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Scott Brown's problems with FinReg


As you've heard by now, the financial regulation bill is in trouble. Robert Byrd's death changed the vote calculus in the Senate (the second time this has happened to Harry Reid and Barack Obama during the end game of a major reform effort) and Scott Brown, who voted for the Senate version of the bill, has decided to oppose the conference report. But it's worth explaining why.

The conference committee was conducted with an eye toward securing Brown's vote. In particular, Brown wanted to see a rule inserted that allowed banks to continue using up to 3 percent of their core capital to invest in hedge funds and private equity firms. He got it. A lot of people opposed this provision, as they thought banks should be out of the hedge fund business. But Brown's vote was considered crucial.

Quite late in the committee's negotiations, the Congressional Budget Office examined the near-final version of their bill and said that the bill contained about $19 billion in likely costs to taxpayers over time, and so under pay-go laws, that cost would have to be offset. Barney Frank inserted a tax on large banks and hedge funds to cover the cost. And this is what Brown opposes: A tax on banks to pay for the cost of a bill that regulates banks. "If the final version of this bill contains these higher taxes," Brown wrote, "I will not support it." Brown believes, not without merit, that banks and hedge funds will pass that tax onto their customers.

Instead, Brown is insisting that the committee find $19 billion in spending cuts to support the legislation. So the banks are getting a new regulatory structure meant to prevent another round of chaotic failures, but Brown doesn't think they should have to pay for it. Instead, other programs and services should be cut. So taken together, Brown's final demand have been that the bill allows banks to continue owning hedge funds and that banks don't have to pay for the costs of the re-regulation effort. Maybe the tea partyers are more pro-bank than I'd thought?

Photo credit: AP Photo/Drew Angerer.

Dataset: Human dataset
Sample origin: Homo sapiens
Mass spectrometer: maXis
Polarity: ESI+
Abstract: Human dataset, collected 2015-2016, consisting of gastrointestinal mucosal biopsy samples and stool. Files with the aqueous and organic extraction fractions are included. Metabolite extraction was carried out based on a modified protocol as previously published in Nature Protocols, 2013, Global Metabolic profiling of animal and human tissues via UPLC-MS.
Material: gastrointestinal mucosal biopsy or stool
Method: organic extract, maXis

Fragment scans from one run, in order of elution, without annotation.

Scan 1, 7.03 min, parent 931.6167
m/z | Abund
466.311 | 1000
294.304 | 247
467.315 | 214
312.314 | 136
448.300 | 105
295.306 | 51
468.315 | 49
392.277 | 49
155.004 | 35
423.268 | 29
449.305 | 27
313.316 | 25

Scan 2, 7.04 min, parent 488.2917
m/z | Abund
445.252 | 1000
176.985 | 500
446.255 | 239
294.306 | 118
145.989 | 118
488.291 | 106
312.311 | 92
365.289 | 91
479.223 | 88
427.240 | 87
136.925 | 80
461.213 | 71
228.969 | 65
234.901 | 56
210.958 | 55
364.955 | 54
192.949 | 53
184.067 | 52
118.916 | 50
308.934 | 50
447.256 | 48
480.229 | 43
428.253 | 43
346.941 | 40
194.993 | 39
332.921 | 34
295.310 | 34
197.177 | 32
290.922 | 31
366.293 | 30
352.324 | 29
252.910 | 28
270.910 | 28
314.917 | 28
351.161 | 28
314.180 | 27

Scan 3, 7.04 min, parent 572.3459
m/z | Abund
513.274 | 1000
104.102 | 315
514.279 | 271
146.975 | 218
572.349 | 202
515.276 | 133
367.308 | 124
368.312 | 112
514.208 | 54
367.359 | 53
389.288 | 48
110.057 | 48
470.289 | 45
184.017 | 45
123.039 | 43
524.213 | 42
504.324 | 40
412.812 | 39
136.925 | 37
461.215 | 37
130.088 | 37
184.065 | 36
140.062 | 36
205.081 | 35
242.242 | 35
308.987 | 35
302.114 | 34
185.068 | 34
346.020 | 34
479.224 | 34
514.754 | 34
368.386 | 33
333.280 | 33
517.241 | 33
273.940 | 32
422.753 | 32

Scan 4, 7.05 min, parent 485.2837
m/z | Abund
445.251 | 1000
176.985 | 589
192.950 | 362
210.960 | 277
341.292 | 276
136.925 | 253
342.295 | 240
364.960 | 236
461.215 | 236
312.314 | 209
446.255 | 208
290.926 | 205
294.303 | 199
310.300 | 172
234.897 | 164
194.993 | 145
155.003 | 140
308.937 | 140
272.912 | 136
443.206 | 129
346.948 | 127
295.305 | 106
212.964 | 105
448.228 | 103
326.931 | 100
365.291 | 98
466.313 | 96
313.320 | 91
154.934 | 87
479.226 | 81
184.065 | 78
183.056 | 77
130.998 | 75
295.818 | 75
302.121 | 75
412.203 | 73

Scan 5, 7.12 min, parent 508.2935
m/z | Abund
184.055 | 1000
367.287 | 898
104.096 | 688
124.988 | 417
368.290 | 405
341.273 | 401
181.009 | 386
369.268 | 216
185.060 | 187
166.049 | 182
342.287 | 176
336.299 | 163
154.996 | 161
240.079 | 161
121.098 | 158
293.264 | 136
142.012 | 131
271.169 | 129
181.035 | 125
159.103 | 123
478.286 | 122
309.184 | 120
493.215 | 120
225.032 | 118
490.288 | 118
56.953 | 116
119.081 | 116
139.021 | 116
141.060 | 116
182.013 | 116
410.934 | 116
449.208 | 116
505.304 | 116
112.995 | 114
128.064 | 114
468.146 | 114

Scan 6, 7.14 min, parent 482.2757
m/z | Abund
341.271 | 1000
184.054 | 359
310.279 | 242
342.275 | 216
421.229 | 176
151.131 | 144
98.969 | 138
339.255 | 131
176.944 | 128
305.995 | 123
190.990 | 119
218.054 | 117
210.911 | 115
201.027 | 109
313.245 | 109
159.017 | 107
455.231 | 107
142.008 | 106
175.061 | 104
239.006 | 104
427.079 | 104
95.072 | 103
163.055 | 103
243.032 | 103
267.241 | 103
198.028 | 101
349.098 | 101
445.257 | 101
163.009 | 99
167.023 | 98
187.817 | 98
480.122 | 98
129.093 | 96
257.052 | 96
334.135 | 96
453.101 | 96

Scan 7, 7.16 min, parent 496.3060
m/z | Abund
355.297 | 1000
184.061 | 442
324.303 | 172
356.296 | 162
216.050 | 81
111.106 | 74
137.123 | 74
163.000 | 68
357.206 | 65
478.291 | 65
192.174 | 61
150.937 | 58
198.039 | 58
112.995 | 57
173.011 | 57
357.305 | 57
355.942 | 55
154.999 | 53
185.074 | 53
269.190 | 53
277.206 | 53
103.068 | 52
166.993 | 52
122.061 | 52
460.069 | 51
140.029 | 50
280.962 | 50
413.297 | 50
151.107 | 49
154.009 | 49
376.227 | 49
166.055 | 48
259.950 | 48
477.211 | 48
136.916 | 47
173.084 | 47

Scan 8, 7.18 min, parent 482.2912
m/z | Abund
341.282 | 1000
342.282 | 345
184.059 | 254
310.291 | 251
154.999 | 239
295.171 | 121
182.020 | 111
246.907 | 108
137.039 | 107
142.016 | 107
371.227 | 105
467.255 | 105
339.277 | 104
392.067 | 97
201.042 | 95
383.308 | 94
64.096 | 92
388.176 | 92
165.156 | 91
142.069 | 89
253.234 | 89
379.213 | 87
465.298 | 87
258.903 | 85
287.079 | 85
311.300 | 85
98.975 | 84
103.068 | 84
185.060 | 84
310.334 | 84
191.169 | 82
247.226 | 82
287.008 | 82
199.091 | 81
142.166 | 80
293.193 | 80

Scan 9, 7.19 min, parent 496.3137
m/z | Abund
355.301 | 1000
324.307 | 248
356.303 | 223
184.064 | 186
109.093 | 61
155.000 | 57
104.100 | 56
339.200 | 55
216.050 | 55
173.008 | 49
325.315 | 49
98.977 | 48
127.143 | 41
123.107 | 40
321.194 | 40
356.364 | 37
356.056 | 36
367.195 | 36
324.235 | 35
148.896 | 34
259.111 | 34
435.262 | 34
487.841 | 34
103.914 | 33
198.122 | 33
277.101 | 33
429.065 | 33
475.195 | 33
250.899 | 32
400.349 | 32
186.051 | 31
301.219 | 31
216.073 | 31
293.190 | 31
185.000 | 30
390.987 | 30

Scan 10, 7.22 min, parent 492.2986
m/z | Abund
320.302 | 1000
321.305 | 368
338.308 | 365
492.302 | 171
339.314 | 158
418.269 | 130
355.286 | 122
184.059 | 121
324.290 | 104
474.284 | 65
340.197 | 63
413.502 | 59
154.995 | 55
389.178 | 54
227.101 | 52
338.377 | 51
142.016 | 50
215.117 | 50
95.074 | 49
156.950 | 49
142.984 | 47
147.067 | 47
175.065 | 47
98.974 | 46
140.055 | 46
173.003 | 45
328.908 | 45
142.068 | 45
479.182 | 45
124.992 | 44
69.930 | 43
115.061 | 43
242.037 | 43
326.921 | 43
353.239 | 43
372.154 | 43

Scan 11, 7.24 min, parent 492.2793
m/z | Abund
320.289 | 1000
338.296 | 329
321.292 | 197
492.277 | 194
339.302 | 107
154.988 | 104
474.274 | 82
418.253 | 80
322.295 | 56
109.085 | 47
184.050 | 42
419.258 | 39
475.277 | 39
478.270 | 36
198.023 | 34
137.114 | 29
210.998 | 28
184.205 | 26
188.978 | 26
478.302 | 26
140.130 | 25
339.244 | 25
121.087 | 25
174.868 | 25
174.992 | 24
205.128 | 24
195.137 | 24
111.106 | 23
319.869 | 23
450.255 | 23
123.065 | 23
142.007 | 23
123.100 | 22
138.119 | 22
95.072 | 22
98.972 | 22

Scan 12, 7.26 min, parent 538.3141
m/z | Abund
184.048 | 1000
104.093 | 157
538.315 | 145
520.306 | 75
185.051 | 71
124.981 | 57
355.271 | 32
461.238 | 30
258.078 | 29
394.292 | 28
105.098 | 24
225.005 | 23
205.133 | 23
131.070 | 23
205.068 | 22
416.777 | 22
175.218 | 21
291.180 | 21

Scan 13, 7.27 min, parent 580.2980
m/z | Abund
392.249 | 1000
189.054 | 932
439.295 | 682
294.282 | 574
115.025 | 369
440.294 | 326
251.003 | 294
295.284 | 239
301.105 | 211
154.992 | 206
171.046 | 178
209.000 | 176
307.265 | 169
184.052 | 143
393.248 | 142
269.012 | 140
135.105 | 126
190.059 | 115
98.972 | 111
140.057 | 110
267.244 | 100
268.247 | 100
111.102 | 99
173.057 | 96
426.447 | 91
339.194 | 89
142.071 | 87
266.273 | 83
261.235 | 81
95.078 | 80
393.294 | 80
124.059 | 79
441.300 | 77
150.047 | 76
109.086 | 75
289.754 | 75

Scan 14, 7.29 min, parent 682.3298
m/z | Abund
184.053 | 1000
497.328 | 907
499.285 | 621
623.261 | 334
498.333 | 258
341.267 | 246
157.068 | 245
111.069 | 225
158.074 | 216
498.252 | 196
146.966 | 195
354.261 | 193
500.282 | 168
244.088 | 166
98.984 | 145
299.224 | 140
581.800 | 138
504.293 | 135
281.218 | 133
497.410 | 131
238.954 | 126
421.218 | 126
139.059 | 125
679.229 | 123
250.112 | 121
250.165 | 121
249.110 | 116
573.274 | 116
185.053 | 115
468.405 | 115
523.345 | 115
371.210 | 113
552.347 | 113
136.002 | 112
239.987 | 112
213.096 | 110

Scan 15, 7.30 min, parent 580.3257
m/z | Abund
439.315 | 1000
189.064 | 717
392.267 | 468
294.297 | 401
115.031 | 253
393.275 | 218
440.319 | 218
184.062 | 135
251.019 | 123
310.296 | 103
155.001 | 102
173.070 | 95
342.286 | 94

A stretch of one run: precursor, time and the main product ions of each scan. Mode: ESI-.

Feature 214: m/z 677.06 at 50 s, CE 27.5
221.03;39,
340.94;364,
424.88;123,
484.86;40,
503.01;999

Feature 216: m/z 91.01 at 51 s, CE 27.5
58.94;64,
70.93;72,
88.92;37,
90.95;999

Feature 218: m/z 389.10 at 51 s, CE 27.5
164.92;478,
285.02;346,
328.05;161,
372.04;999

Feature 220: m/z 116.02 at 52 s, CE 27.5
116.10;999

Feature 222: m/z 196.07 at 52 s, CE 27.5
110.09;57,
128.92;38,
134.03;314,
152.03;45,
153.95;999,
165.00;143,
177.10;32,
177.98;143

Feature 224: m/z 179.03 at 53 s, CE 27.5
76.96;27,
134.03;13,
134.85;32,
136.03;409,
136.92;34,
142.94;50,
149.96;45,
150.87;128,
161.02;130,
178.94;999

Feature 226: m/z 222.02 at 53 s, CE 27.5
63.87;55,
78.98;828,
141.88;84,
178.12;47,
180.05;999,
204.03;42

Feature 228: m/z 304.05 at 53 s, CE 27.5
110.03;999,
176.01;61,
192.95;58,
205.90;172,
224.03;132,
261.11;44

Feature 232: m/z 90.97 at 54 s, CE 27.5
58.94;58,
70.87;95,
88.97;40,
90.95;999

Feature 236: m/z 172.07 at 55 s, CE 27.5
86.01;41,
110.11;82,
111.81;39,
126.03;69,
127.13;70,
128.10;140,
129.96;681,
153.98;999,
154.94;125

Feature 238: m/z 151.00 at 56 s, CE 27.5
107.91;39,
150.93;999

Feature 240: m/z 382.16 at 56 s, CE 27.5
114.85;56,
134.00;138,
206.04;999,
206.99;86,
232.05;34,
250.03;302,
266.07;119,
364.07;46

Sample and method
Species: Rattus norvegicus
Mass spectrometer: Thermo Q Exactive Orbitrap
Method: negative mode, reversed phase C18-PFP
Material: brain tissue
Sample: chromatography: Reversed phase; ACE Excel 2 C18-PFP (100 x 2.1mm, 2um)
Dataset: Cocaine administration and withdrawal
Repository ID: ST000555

By Ezra Klein  |  June 29, 2010; 1:02 PM ET
Categories:  Financial Regulation  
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I'm so conflicted. Scott Brown is wrong (banks should be out of the hedge fund business). As far as taxing the banks, I think he's probably wrong on that, too, but I do wonder what in the bill is costing $19 billion dollars.

At the same time, I love the fact that Scott Brown as his truck won that seat. Awesome.

Posted by: Kevin_Willis | June 29, 2010 1:38 PM | Report abuse

Well he's still likely to pull the Lucy Option as Reid goes to kick the bill through the uprights, so it's probably all just theater anyway. and not even original theater

Posted by: williamcross1 | June 29, 2010 1:53 PM | Report abuse

From CBO:

CBO’s estimate of the cost of the resolution authorities provided under the act represents the difference between the expected values of spending by the OLF to resolve insolvent firms and assessments collected by the OLF. Those expected values represent a weighted average of various scenarios regarding the potential frequency and magnitude of systemic financial problems Although the estimate reflects CBO’s best judgment on the basis of historical experience, the cost of the program would depend on future economic and
financial events that are inherently unpredictable.

So infact, Scott Brown is holding up all of financial reform because of a hypothetical increase of the deficit by < 1 billion/yr.

To me this is worse than being a Republican who opposes the core of the legislation.

Posted by: Mazzi455 | June 29, 2010 2:05 PM | Report abuse

Can anyone clarify exactly how many clear "yes" votes there are in the Senate, as of today?

How many would they need to pick up to get to the magic 60?

Posted by: Patrick_M | June 29, 2010 2:06 PM | Report abuse

Looks like this Bay State Democrat needs to give his Junior Senator a phone call. ...

Posted by: moronjim | June 29, 2010 2:50 PM | Report abuse

Oh, and Ezra, the term for the Tea Party members is the "'Baggers."

Posted by: moronjim | June 29, 2010 2:52 PM | Report abuse

Ezra, please explain once again, for those of us who remain eternally confused by the rules of the Senate, why those in opposition to this bill are not required to actually filibuster the cloture vote. This 60 vote standard for passing any legislation at all is beyond ridiculous.

Posted by: pat3walters | June 29, 2010 5:07 PM | Report abuse

pat3walters, Senators aren't usually made to filibuster because under current rules the filibustering party only needs to maintain a small number of senators (possibly only one) to keep the filibuster going but the majority party needs to keep almost all of their members there to maintain a quorum so that the debate keeps going and the filibustering party doesn't get a break.

Also, actually seeing a filibuster through to its end takes the entire of the Senate's calendar, which means they're not doing other important things, like, say, confirming Supreme Court nominees.

Posted by: MosBen | June 29, 2010 5:25 PM | Report abuse

Unbelievable - our country is run like a super giant third world country. Instead of a few powerful families we now have a few shameless banks and their paid Washington toadies controlling everything and no one call pull a working alarm bell.

Posted by: jake3D | June 29, 2010 5:57 PM | Report abuse

I can't wait for Scott's next election.

Posted by: mariewilson11 | June 29, 2010 10:12 PM | Report abuse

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